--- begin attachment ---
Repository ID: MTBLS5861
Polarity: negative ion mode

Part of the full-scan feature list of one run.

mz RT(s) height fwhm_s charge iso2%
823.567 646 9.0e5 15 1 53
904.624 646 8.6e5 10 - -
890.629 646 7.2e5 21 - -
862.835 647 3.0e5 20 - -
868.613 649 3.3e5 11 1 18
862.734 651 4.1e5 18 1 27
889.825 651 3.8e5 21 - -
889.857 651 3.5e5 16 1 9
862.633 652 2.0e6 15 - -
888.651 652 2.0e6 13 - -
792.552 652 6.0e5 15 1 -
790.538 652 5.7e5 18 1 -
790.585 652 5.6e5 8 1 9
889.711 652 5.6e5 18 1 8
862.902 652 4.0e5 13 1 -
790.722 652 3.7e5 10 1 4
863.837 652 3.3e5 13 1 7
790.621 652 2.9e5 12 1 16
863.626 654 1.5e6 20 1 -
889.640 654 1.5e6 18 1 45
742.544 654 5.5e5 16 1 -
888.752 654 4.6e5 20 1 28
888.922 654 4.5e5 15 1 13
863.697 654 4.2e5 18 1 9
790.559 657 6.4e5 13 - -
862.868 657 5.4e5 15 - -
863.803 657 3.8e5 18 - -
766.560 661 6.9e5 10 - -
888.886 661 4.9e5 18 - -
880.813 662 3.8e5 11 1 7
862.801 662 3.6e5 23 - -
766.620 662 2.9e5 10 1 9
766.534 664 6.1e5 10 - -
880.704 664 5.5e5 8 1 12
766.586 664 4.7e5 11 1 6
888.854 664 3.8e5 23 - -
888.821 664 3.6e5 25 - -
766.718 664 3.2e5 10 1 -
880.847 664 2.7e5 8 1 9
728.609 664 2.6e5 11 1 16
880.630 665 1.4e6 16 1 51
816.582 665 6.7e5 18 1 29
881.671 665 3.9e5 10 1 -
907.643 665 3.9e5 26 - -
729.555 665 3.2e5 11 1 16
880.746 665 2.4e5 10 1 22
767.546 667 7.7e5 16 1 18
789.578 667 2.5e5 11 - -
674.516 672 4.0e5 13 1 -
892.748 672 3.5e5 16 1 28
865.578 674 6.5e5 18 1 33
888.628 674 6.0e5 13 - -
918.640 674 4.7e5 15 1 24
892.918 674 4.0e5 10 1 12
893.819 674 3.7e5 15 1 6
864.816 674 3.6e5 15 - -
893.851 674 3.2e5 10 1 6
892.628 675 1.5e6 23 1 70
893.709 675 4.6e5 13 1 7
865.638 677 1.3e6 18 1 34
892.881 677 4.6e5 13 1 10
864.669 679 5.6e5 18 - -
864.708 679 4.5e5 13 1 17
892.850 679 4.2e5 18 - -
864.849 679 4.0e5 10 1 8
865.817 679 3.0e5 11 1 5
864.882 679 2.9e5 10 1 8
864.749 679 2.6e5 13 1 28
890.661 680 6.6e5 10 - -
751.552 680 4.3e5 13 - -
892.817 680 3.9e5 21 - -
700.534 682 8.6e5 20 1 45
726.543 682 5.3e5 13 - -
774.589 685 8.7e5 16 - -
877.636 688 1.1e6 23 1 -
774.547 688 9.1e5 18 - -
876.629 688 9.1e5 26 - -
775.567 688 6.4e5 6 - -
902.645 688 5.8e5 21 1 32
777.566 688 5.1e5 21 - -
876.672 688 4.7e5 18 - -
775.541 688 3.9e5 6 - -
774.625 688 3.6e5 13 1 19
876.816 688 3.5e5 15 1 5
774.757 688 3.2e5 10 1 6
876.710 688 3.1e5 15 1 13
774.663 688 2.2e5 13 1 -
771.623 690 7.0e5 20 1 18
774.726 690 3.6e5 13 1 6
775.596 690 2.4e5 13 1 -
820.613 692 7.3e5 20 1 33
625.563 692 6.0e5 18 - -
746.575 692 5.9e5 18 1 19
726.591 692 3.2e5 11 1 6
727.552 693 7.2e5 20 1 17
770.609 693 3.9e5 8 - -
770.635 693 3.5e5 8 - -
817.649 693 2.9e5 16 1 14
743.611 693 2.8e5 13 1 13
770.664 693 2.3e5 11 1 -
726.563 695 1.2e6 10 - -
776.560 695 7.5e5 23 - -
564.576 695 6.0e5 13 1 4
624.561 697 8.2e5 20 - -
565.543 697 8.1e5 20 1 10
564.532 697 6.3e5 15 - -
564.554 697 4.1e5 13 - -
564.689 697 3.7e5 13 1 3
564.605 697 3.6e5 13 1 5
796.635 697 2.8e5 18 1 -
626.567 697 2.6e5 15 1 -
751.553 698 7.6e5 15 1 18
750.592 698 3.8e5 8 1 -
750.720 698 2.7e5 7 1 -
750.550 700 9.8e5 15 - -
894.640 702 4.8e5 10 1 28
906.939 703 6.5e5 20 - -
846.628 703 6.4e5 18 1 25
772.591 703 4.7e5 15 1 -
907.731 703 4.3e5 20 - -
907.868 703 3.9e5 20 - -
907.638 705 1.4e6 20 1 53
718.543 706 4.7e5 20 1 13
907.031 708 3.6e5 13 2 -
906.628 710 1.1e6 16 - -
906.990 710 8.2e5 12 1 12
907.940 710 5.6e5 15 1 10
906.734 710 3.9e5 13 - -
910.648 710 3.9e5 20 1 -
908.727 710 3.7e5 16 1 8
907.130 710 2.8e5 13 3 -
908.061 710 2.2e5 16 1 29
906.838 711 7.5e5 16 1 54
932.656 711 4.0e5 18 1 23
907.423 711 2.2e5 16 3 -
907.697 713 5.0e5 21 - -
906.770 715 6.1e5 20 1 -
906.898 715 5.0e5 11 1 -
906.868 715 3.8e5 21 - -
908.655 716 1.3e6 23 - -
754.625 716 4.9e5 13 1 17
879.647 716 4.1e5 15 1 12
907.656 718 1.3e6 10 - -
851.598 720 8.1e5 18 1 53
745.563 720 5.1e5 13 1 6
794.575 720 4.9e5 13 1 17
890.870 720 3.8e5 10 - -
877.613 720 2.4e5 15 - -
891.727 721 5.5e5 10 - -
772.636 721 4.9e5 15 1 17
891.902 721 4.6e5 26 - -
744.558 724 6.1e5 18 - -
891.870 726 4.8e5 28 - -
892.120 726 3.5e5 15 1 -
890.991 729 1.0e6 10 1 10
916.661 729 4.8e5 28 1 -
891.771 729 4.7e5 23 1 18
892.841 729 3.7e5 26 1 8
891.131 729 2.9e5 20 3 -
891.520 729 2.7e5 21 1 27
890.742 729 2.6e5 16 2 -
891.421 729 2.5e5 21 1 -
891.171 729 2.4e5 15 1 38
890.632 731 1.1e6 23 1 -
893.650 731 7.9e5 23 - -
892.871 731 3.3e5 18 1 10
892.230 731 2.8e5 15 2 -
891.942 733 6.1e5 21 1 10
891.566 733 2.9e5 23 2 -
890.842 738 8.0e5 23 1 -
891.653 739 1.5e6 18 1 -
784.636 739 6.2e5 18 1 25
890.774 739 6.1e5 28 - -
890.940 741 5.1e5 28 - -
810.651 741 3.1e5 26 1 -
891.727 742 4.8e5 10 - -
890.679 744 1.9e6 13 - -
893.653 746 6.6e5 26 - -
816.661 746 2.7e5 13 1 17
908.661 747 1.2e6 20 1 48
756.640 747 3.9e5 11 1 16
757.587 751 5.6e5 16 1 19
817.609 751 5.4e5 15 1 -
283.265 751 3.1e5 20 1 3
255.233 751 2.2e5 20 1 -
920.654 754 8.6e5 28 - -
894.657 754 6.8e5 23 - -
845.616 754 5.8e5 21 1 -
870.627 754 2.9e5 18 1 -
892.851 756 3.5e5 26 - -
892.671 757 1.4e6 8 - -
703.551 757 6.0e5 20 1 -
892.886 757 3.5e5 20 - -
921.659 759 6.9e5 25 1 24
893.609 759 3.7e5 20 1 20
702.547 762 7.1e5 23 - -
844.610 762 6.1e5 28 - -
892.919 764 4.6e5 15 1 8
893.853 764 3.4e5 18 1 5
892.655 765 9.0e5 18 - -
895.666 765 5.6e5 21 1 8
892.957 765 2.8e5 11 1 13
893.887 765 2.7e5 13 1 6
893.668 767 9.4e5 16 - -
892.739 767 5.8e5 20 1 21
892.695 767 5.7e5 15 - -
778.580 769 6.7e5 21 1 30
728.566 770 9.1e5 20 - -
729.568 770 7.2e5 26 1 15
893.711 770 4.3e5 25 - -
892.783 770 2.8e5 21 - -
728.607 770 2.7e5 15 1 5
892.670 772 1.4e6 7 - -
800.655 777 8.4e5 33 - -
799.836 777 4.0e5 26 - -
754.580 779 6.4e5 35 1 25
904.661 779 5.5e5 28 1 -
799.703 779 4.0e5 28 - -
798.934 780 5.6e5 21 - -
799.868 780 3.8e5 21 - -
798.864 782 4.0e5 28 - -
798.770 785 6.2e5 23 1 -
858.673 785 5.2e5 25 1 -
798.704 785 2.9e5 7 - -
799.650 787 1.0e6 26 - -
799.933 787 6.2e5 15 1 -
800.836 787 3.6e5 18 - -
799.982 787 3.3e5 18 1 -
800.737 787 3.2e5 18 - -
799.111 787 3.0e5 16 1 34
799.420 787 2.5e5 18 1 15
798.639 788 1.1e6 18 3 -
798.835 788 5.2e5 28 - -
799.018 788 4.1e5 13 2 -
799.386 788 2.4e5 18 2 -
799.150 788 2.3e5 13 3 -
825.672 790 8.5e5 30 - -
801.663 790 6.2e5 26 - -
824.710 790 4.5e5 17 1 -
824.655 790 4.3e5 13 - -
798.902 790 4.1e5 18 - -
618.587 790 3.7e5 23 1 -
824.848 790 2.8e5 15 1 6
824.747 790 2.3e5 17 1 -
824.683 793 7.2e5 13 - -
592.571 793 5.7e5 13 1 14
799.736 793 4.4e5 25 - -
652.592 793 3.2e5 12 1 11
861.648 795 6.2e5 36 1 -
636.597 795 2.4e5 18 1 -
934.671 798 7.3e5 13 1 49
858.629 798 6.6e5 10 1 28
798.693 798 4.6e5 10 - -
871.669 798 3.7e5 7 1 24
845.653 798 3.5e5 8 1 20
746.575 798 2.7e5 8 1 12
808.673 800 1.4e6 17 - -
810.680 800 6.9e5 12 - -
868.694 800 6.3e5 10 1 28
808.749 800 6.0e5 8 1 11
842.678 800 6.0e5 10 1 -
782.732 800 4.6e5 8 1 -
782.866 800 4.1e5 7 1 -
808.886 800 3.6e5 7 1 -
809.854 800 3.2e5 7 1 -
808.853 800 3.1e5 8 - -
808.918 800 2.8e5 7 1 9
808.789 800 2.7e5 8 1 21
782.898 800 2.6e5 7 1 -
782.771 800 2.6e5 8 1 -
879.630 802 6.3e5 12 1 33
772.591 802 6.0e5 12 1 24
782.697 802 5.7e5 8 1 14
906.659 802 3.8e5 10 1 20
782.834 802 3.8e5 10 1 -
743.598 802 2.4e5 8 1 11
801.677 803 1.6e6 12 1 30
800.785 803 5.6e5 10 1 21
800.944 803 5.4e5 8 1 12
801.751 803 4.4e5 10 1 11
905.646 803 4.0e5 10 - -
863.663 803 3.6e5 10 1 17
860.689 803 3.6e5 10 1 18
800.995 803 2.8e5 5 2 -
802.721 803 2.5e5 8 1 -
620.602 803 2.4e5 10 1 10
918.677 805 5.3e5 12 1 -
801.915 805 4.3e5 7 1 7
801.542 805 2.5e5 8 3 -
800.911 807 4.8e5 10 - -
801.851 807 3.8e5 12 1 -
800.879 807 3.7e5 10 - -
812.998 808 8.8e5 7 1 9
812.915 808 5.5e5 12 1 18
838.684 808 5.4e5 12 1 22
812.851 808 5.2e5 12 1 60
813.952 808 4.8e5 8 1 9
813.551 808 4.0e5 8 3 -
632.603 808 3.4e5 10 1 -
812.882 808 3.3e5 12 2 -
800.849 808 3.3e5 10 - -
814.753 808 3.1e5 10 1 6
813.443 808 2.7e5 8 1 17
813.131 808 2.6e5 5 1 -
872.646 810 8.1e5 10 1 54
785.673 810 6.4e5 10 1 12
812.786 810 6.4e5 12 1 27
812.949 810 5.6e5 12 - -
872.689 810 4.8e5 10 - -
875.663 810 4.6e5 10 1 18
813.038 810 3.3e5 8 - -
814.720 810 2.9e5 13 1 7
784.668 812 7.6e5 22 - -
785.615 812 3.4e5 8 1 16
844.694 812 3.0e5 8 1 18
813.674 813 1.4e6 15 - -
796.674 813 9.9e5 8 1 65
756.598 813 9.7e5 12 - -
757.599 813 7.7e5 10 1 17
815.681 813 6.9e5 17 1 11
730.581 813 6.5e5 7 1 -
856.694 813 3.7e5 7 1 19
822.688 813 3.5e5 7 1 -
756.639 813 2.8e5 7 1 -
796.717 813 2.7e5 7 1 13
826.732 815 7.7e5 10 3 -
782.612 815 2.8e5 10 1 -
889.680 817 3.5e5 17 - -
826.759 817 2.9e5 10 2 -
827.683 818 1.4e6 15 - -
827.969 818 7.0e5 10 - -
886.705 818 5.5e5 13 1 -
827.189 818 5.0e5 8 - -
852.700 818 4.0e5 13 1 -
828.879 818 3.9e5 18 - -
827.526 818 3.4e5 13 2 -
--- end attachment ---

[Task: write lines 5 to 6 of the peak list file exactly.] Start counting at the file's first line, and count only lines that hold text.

823.567 646 9.0e5 15 1 53
904.624 646 8.6e5 10 - -